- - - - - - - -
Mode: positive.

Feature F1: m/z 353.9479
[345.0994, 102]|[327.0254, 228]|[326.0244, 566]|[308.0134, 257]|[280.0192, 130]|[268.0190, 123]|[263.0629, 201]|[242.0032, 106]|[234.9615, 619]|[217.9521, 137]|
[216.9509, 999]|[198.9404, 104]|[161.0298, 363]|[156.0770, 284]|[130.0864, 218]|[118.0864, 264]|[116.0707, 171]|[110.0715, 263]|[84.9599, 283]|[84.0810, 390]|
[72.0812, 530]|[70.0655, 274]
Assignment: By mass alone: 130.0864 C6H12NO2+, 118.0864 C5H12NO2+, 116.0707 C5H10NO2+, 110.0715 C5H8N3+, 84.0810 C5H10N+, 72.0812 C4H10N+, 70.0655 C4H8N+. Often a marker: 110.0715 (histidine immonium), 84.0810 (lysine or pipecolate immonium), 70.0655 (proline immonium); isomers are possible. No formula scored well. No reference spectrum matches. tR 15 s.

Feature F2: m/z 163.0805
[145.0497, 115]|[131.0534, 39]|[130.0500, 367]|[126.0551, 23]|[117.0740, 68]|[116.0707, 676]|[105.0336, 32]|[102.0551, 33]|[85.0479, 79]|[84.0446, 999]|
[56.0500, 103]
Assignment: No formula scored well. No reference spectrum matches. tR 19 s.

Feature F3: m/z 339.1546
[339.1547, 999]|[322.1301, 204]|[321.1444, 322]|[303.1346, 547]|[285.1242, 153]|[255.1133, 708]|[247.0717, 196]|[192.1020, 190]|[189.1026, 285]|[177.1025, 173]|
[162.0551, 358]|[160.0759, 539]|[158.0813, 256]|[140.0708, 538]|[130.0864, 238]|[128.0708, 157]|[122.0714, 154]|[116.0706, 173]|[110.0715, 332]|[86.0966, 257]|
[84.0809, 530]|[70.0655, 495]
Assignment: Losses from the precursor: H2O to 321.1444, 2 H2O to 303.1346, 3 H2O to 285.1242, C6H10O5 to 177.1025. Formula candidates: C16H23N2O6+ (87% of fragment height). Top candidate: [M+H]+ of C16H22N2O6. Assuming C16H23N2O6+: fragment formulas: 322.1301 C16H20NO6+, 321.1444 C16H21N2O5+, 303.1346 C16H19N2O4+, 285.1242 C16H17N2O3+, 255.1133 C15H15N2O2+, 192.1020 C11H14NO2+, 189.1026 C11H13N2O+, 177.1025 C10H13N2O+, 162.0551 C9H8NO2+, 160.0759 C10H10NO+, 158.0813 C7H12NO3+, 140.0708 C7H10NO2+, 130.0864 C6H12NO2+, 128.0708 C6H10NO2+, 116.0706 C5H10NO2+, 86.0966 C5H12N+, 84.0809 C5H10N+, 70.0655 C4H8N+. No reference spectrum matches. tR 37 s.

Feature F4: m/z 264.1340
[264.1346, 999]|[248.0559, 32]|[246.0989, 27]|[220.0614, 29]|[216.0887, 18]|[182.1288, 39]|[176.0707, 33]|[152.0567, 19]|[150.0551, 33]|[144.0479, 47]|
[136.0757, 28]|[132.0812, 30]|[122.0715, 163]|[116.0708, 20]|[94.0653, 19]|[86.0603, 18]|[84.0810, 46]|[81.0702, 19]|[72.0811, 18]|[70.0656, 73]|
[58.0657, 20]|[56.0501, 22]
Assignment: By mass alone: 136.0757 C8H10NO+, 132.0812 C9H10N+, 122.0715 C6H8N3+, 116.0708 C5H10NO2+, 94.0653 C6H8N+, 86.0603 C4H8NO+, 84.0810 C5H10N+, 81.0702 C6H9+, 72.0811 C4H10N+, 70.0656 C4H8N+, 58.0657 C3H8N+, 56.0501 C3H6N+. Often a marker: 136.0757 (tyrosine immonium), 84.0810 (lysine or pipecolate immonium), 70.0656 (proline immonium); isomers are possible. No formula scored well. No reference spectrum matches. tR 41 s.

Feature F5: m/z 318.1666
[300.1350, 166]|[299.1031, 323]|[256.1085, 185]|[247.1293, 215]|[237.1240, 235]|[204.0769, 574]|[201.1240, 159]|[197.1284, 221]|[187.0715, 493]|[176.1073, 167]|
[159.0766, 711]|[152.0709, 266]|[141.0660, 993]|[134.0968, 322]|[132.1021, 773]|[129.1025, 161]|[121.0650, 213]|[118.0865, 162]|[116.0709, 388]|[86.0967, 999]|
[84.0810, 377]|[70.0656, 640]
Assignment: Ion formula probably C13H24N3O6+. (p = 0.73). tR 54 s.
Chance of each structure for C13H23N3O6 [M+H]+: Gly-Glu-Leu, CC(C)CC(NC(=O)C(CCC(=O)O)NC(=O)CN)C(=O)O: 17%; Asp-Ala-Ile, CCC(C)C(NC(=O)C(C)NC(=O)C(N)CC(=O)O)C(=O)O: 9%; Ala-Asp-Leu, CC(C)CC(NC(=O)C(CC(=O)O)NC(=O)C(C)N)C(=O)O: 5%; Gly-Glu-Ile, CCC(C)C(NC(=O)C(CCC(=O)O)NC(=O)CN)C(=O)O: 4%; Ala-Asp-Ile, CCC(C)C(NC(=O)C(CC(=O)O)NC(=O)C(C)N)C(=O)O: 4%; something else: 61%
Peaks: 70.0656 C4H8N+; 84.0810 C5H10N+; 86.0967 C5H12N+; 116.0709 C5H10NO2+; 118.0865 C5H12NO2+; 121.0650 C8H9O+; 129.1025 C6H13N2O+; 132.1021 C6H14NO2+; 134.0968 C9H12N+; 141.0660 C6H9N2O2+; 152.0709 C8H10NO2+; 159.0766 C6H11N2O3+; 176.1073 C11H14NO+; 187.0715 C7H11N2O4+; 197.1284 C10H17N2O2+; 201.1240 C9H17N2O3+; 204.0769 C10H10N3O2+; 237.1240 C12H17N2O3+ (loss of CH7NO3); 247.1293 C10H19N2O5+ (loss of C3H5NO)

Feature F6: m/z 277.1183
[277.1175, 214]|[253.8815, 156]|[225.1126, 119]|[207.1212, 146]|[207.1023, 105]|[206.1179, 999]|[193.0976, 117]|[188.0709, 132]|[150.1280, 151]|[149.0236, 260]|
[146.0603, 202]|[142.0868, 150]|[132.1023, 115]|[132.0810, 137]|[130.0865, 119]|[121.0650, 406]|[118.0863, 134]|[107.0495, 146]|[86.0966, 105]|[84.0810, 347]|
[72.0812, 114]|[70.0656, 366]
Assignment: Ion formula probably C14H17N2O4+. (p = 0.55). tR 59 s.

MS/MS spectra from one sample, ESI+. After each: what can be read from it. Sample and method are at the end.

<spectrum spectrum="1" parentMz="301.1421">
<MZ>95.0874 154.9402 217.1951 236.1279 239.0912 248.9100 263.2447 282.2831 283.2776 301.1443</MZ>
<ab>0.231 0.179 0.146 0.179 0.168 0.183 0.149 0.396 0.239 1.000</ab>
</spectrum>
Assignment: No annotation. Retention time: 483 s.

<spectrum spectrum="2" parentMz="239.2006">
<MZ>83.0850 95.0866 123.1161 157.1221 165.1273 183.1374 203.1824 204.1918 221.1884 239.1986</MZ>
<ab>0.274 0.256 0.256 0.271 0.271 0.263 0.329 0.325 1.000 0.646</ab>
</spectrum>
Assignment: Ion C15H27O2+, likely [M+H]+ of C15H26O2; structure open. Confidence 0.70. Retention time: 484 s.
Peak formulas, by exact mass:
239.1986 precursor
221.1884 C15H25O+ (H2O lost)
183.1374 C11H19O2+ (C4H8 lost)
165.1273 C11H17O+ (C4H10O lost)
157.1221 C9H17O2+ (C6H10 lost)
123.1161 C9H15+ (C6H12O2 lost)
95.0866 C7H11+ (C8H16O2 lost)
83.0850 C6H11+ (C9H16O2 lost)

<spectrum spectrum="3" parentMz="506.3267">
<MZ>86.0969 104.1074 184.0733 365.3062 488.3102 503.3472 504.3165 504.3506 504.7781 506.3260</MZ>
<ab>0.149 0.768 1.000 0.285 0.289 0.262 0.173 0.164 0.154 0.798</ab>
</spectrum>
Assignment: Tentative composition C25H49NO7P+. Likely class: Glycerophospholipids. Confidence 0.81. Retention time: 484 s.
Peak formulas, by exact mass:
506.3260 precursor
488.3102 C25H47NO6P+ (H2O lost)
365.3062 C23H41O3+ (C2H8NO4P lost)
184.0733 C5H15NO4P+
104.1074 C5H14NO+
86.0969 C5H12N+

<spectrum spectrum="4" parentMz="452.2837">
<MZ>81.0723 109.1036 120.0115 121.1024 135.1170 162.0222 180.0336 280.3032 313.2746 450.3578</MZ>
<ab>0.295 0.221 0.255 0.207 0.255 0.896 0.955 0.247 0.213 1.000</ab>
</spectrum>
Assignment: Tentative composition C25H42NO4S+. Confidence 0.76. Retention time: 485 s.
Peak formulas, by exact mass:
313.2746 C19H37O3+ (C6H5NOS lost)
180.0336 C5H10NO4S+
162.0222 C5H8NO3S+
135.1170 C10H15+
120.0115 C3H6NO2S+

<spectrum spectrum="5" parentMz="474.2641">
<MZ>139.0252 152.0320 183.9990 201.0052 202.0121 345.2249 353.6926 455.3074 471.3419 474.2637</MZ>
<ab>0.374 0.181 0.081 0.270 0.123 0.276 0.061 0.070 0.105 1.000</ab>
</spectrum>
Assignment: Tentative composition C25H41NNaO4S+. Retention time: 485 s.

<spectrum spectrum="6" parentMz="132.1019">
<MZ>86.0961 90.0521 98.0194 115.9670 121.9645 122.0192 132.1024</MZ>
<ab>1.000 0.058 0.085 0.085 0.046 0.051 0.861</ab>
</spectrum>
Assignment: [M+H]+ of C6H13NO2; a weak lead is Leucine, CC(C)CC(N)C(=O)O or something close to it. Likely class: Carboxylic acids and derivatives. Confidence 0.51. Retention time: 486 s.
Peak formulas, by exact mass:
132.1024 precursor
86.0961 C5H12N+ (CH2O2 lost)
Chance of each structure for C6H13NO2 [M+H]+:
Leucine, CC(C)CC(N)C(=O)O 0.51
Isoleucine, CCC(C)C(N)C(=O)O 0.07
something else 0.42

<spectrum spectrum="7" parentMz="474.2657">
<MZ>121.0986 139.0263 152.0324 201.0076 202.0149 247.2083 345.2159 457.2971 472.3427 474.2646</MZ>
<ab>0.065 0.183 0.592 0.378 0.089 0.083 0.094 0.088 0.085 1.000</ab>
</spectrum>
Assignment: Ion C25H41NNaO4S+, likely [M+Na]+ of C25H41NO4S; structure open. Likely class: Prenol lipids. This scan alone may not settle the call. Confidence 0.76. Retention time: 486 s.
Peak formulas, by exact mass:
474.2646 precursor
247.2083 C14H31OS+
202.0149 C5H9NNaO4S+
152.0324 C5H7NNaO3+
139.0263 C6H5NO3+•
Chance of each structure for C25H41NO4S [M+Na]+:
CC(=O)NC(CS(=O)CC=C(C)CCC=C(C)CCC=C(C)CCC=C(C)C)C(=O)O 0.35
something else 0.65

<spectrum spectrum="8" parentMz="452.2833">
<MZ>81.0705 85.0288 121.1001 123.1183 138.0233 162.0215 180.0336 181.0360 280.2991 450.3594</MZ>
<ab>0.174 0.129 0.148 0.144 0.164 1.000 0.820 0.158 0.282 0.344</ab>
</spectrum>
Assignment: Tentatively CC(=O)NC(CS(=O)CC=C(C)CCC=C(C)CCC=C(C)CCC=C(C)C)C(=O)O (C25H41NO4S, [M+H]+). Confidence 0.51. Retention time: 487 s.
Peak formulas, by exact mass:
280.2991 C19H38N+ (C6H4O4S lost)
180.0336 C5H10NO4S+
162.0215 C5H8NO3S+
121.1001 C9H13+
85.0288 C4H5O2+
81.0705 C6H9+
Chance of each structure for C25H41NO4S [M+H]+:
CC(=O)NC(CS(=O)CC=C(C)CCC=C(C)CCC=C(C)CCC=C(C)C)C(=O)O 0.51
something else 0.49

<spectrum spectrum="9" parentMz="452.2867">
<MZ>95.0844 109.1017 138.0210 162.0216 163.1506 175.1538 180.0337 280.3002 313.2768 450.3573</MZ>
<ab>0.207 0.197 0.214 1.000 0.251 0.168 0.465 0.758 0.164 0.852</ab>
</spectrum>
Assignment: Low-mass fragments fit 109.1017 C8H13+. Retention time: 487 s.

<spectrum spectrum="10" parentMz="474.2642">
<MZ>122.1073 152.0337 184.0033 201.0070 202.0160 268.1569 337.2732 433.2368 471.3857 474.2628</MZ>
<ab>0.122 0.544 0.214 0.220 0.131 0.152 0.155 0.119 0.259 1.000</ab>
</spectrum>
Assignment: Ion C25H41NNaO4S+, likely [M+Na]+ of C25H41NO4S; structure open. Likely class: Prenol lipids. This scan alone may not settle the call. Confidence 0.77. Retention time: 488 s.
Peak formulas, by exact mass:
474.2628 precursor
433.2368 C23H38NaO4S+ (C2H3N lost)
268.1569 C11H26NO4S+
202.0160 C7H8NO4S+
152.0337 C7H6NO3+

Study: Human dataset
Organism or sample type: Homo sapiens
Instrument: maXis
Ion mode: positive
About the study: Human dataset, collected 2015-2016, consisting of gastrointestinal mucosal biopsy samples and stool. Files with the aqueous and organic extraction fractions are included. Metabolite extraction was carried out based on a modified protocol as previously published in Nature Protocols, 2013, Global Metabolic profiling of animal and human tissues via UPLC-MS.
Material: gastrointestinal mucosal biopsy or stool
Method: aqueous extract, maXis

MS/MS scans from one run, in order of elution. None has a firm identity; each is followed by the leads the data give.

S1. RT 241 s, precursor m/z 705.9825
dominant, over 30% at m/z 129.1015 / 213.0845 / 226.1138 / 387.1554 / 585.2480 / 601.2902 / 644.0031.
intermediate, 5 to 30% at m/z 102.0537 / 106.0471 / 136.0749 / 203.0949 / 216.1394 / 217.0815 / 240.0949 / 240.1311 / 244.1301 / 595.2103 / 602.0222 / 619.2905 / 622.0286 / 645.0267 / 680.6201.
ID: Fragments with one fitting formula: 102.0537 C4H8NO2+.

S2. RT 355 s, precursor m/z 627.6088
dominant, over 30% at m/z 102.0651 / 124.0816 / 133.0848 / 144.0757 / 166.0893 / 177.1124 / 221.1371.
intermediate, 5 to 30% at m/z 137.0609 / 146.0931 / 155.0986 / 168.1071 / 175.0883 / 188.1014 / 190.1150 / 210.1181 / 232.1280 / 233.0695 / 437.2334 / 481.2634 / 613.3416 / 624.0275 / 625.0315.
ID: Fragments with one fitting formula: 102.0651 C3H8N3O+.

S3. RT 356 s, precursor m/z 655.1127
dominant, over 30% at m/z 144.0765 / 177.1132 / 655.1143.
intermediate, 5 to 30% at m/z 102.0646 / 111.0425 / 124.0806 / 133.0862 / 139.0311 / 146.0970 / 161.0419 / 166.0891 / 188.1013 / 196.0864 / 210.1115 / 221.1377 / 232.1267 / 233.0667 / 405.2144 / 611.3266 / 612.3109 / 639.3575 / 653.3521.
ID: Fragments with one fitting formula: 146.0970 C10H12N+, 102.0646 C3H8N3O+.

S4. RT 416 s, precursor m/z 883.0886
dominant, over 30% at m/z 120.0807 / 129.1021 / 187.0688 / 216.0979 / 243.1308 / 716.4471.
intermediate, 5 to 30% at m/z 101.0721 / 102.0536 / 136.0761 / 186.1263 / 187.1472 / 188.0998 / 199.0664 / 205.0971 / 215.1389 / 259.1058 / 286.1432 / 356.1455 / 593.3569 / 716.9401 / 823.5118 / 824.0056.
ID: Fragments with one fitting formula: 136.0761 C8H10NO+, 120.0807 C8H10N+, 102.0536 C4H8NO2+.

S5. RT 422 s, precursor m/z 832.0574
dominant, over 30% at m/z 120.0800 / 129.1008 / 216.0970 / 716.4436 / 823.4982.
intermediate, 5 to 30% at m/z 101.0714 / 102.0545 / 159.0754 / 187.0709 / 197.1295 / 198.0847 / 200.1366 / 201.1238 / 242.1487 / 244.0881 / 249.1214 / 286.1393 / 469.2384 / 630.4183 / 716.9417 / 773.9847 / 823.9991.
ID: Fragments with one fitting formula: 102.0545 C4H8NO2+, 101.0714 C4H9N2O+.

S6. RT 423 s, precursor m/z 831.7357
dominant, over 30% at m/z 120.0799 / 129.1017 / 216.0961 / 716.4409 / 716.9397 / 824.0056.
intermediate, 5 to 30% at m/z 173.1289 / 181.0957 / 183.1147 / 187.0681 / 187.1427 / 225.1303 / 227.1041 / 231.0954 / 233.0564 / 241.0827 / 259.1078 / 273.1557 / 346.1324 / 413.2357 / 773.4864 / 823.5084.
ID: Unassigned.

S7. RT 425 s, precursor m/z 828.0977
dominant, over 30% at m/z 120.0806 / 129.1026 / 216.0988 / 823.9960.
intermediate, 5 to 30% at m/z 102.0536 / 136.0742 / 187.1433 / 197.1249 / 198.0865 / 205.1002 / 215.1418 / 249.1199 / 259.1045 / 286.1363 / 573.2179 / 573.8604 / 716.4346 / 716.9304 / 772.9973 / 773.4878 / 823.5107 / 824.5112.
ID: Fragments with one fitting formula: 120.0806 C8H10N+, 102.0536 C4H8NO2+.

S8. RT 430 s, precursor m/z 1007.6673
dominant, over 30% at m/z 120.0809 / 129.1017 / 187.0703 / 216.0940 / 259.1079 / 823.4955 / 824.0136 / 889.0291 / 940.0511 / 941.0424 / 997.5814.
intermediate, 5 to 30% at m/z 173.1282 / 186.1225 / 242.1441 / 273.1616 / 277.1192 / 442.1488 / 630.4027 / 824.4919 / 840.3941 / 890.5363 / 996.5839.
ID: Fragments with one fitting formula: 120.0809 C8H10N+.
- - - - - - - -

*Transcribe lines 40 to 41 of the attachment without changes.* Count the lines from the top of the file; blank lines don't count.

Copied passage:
<MZ>83.0850 95.0866 123.1161 157.1221 165.1273 183.1374 203.1824 204.1918 221.1884 239.1986</MZ>
<ab>0.274 0.256 0.256 0.271 0.271 0.263 0.329 0.325 1.000 0.646</ab>